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  • Amie Kuntz

Tax Week In A Nutshell

Certain trust and estate related deductions are not miscellaneous itemized deductions

Proposed regulations clarified certain deductions to an estate or non-grantor trust are not miscellaneous itemized deductions, temporarily disallowed by the TCJA. Included are the following:


  • Administrative costs that would not have been incurred if the property were not held in the estate or non-grantor trust

  • Personal exemptions

  • Distribution deduction for estates and trusts accumulating income


The guidance also clarifies treatment of excess deductions that beneficiaries may claim on their individual tax returns.


Working abroad unexpectedly? No worries, you likely haven’t created a foreign branch

Revenue Procedure 2020-30 was released which rules that individuals temporarily conducting business activities abroad due to COVID-19 travel restrictions do not create a foreign branch for the company. The guidance is very helpful considering the worldwide pandemic has uprooted business functions, creating uncommon situations for many involved.


Work less than 60 days in that location and you’re clear from filing a Form 8858, Information Return of U.S. Persons With Respect to Foreign Disregarded Entities and Foreign Branches (if that’s the only related foreign activity you have), and considerations of creating a foreign branch for the dual consolidated loss rules under §1503(d).


Employee Retention Credit FAQs keep on rolling in

For the time being, the IRS and Treasury have decided FAQs are going to guide us. Though they are not authoritative, and certainly not ideal given they have been popping up a few here and there at a time, they give us an idea of how future official guidance may read.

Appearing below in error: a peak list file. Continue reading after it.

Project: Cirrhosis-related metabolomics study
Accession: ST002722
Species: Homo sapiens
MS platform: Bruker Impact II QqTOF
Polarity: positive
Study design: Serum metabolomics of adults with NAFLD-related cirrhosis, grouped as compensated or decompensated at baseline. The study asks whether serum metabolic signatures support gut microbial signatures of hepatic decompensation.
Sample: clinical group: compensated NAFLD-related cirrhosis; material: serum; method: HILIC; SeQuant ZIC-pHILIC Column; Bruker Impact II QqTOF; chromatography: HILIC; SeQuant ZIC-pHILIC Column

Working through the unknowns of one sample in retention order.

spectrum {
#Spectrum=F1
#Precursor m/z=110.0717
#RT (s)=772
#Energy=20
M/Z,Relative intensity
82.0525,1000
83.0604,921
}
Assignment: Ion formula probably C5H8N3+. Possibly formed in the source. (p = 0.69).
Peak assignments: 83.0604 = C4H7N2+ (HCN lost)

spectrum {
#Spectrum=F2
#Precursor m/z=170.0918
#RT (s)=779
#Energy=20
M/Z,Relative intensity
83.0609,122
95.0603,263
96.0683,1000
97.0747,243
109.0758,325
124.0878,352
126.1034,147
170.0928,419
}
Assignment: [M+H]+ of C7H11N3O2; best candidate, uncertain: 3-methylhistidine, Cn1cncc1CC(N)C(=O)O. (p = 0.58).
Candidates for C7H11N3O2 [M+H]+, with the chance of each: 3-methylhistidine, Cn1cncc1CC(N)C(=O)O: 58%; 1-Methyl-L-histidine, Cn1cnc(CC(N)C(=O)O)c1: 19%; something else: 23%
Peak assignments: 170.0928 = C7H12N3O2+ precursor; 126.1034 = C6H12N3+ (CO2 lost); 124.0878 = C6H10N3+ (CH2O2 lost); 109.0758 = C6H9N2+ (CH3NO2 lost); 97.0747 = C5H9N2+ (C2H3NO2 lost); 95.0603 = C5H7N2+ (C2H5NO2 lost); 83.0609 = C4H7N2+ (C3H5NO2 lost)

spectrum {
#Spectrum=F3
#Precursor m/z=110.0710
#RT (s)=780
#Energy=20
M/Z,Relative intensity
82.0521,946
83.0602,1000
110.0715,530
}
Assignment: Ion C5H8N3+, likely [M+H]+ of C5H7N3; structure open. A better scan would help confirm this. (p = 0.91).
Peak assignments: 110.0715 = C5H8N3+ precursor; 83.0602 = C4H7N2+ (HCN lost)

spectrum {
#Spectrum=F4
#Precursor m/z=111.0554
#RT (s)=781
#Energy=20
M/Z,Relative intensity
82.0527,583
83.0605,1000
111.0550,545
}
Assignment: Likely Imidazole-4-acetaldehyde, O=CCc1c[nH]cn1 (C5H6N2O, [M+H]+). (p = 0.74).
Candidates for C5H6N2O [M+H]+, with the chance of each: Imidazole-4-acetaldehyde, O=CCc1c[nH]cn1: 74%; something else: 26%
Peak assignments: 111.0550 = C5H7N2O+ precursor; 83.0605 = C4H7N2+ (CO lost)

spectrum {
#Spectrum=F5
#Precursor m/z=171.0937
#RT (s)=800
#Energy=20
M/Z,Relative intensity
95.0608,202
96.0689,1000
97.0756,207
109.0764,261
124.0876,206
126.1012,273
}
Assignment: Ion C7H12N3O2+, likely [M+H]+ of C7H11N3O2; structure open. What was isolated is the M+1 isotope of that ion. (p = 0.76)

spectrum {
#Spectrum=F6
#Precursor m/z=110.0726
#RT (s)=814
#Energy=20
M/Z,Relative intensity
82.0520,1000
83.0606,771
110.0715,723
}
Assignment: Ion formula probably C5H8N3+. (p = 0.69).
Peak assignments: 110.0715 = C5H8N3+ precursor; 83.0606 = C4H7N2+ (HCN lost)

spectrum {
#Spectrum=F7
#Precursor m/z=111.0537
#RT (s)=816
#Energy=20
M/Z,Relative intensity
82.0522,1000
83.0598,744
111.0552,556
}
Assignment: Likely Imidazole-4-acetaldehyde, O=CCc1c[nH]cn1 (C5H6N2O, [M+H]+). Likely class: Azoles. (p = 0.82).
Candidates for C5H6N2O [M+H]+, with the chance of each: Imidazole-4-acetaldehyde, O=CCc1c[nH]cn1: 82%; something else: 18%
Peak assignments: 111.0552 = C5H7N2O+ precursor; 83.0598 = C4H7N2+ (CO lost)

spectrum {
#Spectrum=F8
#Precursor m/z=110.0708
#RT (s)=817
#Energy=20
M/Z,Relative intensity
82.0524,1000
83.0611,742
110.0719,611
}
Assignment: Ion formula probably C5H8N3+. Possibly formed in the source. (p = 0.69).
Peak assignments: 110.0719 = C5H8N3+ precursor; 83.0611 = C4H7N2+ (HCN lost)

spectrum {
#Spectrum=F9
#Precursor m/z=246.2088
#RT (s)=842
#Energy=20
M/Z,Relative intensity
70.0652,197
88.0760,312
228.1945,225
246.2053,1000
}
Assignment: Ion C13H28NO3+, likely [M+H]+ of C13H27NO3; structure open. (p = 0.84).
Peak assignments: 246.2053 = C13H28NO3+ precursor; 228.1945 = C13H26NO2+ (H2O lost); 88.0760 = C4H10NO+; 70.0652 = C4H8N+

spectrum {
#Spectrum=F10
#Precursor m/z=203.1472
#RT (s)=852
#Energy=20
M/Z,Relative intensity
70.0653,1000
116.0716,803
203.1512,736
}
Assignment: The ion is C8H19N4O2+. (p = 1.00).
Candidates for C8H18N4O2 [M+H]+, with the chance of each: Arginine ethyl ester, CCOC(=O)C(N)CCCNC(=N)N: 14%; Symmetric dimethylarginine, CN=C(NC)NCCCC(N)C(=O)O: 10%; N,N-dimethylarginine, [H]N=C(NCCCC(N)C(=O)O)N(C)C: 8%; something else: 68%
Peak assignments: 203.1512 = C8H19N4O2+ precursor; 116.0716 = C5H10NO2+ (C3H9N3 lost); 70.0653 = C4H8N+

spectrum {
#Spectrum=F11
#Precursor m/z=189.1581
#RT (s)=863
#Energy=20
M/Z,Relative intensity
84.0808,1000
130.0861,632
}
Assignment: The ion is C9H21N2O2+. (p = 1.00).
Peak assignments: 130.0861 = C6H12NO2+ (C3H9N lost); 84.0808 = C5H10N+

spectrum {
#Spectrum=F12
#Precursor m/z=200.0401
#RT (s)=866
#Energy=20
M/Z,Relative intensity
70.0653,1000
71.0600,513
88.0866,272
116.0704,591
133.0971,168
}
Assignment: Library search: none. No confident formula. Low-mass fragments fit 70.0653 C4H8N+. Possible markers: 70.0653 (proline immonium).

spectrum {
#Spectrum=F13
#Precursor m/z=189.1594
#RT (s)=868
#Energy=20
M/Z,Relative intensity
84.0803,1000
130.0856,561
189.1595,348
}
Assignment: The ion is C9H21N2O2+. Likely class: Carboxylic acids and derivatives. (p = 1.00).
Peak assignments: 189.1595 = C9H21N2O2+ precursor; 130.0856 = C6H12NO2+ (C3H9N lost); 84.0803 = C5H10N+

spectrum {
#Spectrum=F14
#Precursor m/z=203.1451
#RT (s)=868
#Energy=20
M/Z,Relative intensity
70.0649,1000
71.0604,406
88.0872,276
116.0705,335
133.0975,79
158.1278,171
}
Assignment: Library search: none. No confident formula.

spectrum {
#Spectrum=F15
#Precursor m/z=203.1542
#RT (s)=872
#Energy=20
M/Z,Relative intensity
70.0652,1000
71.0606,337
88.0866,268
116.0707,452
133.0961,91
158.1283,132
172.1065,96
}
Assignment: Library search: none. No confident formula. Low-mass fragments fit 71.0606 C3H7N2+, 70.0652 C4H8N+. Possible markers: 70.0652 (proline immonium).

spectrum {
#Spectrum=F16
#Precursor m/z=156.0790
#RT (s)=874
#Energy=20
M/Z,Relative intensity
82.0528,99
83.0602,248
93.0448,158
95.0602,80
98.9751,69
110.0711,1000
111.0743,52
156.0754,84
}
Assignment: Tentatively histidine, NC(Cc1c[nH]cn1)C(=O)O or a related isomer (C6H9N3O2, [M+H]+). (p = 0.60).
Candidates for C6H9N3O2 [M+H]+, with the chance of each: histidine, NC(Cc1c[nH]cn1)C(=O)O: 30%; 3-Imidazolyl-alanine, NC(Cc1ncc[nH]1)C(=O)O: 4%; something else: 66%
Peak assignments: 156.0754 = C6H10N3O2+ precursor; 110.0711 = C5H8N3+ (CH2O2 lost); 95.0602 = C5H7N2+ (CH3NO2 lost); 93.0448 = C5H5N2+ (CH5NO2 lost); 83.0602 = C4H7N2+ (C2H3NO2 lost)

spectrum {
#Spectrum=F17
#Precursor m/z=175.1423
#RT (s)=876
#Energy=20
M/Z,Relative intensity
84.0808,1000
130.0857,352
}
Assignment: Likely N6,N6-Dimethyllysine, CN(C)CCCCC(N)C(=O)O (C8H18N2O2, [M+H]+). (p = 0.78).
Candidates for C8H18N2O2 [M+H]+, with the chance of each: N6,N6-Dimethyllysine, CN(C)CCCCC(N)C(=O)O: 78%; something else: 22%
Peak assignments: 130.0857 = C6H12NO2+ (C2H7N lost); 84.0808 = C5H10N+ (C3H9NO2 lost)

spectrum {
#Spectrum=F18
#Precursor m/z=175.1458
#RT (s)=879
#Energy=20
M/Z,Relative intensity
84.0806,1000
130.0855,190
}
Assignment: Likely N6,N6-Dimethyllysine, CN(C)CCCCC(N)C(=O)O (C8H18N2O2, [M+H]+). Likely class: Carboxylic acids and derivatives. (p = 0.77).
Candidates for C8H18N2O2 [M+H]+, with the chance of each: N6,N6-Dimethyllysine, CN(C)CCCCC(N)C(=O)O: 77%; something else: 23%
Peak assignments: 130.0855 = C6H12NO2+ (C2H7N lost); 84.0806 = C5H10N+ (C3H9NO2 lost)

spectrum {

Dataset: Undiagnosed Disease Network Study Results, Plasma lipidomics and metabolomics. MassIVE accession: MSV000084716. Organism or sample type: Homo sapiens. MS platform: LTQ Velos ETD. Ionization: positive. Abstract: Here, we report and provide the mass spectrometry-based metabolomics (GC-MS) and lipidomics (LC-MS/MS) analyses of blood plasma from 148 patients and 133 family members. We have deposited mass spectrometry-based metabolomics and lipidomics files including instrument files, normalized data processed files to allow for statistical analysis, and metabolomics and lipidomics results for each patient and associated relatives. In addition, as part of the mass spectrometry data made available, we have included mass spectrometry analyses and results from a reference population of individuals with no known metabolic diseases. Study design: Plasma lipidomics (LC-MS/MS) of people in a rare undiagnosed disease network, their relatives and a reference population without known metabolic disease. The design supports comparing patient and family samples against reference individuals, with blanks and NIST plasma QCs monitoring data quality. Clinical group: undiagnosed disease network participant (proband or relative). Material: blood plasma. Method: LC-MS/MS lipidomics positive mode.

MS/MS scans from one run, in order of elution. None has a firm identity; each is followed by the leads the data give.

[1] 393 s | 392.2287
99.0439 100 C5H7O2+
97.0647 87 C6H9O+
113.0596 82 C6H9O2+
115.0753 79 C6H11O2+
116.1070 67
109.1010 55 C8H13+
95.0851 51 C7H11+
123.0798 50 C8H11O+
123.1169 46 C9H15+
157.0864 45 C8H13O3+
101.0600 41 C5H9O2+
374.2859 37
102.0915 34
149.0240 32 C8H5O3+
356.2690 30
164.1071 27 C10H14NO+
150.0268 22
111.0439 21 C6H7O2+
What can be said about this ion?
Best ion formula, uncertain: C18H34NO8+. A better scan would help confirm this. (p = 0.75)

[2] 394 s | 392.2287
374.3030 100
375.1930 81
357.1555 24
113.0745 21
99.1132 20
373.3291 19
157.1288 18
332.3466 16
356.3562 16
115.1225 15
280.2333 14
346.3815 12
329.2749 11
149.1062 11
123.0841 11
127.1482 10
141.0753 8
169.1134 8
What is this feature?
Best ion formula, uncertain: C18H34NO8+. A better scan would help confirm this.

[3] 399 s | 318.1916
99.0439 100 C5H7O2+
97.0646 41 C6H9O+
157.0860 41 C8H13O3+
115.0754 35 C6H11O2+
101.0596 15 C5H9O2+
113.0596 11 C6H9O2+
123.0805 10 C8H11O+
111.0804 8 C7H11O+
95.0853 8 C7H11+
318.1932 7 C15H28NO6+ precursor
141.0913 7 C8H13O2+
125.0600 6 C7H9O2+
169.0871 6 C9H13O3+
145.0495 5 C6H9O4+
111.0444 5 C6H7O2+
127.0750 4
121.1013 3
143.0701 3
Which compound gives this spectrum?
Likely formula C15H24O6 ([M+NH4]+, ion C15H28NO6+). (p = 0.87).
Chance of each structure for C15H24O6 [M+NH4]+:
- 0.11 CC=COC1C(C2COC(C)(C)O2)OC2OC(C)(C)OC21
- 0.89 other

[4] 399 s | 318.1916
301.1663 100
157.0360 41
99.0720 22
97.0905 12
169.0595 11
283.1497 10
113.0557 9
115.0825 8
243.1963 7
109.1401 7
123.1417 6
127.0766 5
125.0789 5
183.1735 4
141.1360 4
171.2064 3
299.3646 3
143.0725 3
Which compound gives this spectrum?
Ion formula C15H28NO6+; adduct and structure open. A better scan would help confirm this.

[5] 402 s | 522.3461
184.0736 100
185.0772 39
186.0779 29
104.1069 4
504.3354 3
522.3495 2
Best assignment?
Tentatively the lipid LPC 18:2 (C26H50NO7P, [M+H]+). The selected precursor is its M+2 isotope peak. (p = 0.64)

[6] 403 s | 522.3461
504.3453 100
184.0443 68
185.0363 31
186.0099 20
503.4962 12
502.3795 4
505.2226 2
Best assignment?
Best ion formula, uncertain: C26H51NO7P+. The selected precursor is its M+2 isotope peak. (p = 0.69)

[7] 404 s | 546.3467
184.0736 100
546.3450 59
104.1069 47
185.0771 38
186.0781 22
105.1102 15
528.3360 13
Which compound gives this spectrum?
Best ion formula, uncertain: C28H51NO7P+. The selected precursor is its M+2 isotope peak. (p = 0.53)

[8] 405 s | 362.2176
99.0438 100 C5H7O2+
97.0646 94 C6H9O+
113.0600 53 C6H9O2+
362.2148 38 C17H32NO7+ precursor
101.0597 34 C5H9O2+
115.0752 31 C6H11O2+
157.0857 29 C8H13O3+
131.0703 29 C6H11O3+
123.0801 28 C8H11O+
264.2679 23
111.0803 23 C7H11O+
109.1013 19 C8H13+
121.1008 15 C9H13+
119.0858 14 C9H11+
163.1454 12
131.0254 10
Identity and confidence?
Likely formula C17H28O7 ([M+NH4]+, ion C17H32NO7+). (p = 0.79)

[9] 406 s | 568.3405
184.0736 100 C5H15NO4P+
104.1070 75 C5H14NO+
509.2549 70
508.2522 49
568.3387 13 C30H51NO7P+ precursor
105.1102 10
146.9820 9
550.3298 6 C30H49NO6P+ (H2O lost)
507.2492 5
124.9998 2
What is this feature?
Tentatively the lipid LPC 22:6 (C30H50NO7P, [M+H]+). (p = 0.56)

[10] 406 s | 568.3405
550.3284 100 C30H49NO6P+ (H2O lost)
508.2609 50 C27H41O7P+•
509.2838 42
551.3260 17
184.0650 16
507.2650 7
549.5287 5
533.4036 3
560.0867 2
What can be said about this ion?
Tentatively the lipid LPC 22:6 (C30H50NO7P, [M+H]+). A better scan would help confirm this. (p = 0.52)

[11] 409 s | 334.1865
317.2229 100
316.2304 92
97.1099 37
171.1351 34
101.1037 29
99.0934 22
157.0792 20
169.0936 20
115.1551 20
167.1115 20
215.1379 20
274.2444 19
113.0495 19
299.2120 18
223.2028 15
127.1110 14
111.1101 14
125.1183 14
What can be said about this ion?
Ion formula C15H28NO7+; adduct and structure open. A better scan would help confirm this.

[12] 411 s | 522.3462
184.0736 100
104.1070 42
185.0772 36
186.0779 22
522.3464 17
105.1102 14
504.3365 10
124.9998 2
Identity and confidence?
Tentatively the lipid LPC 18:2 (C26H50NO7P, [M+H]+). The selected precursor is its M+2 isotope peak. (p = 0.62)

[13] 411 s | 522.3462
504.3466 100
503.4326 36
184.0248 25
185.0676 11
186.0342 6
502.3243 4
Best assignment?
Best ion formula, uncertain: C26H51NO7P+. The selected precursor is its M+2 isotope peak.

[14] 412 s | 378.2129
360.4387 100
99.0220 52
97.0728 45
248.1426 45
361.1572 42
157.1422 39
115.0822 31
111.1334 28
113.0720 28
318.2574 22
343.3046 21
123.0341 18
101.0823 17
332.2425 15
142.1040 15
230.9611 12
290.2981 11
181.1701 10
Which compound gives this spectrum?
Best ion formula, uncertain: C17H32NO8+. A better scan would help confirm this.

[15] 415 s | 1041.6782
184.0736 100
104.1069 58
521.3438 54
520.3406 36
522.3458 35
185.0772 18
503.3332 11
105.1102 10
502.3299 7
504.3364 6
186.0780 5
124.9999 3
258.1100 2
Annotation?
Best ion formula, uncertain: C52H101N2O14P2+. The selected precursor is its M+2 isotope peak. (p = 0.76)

Most recently, FAQ #79 tells us that if an employer repays its PPP (Paycheck Protection Program) loan by May 7th, 2020 it will be eligible for the ERC. This is important because the CARES Act disallows claiming an Employee Retention Credit if a PPP loan is received. And then PPP FAQ 45 goes further and gives until the safe harbor date of May 14th to repay the loan and still qualify. So this is a favorable position and makes sense!


**An hour after its initial posting, the ERC FAQs changed again! See updates to 64, 65, and 79.


What’s frustrating for people is the constant changing and adjusting of the rules, especially when guidance doesn’t align with the law. What we need is accurate, cohesive, and unchanging guidance so that taxpayers and tax pros can plan and take advantage of these very time-sensitive provisions. Luckily for #TaxTwitter, the IRS, Secretary Mnuchin, and various congressional leaders are kind of listening to our rants and sometimes making related changes! Keep it up, friends.


Deceased stimulus recipients requested to send back their payments

Immediately you see problems with this, I’m sure, and you’re not wrong. Another FAQ ridden CARES Act provision has been the economic impact payments (EIP), or stimulus/recovery rebate checks, whatever you call them – that’s the one.


New FAQ #41 provides instructions on how to return such payments that were sent to deceased individuals. The trouble is there’s no part of the CARES Act that requires repayment. In fact, overpayments are considered mathematical errors in the Act. But are the deceased individuals “eligible individuals”? The CARES Act defines eligible individuals as any individual other than:


  • Any nonresident alien individual

  • Any individual who can be claimed as a dependent on another person’s tax return

  • Estates or trusts


Where does it say recently deceased, or incarcerated for that matter, taxpayers are ineligible? How will a tax court view this repayment requirement? If you have received a payment for a deceased relative and are unsure if you need to repay it, a good idea is to hold onto it for now until further official guidance is released.


You gotta fight, for your right, to deduct PPP expenses

Congress: Here’s tax-free PPP loan forgiveness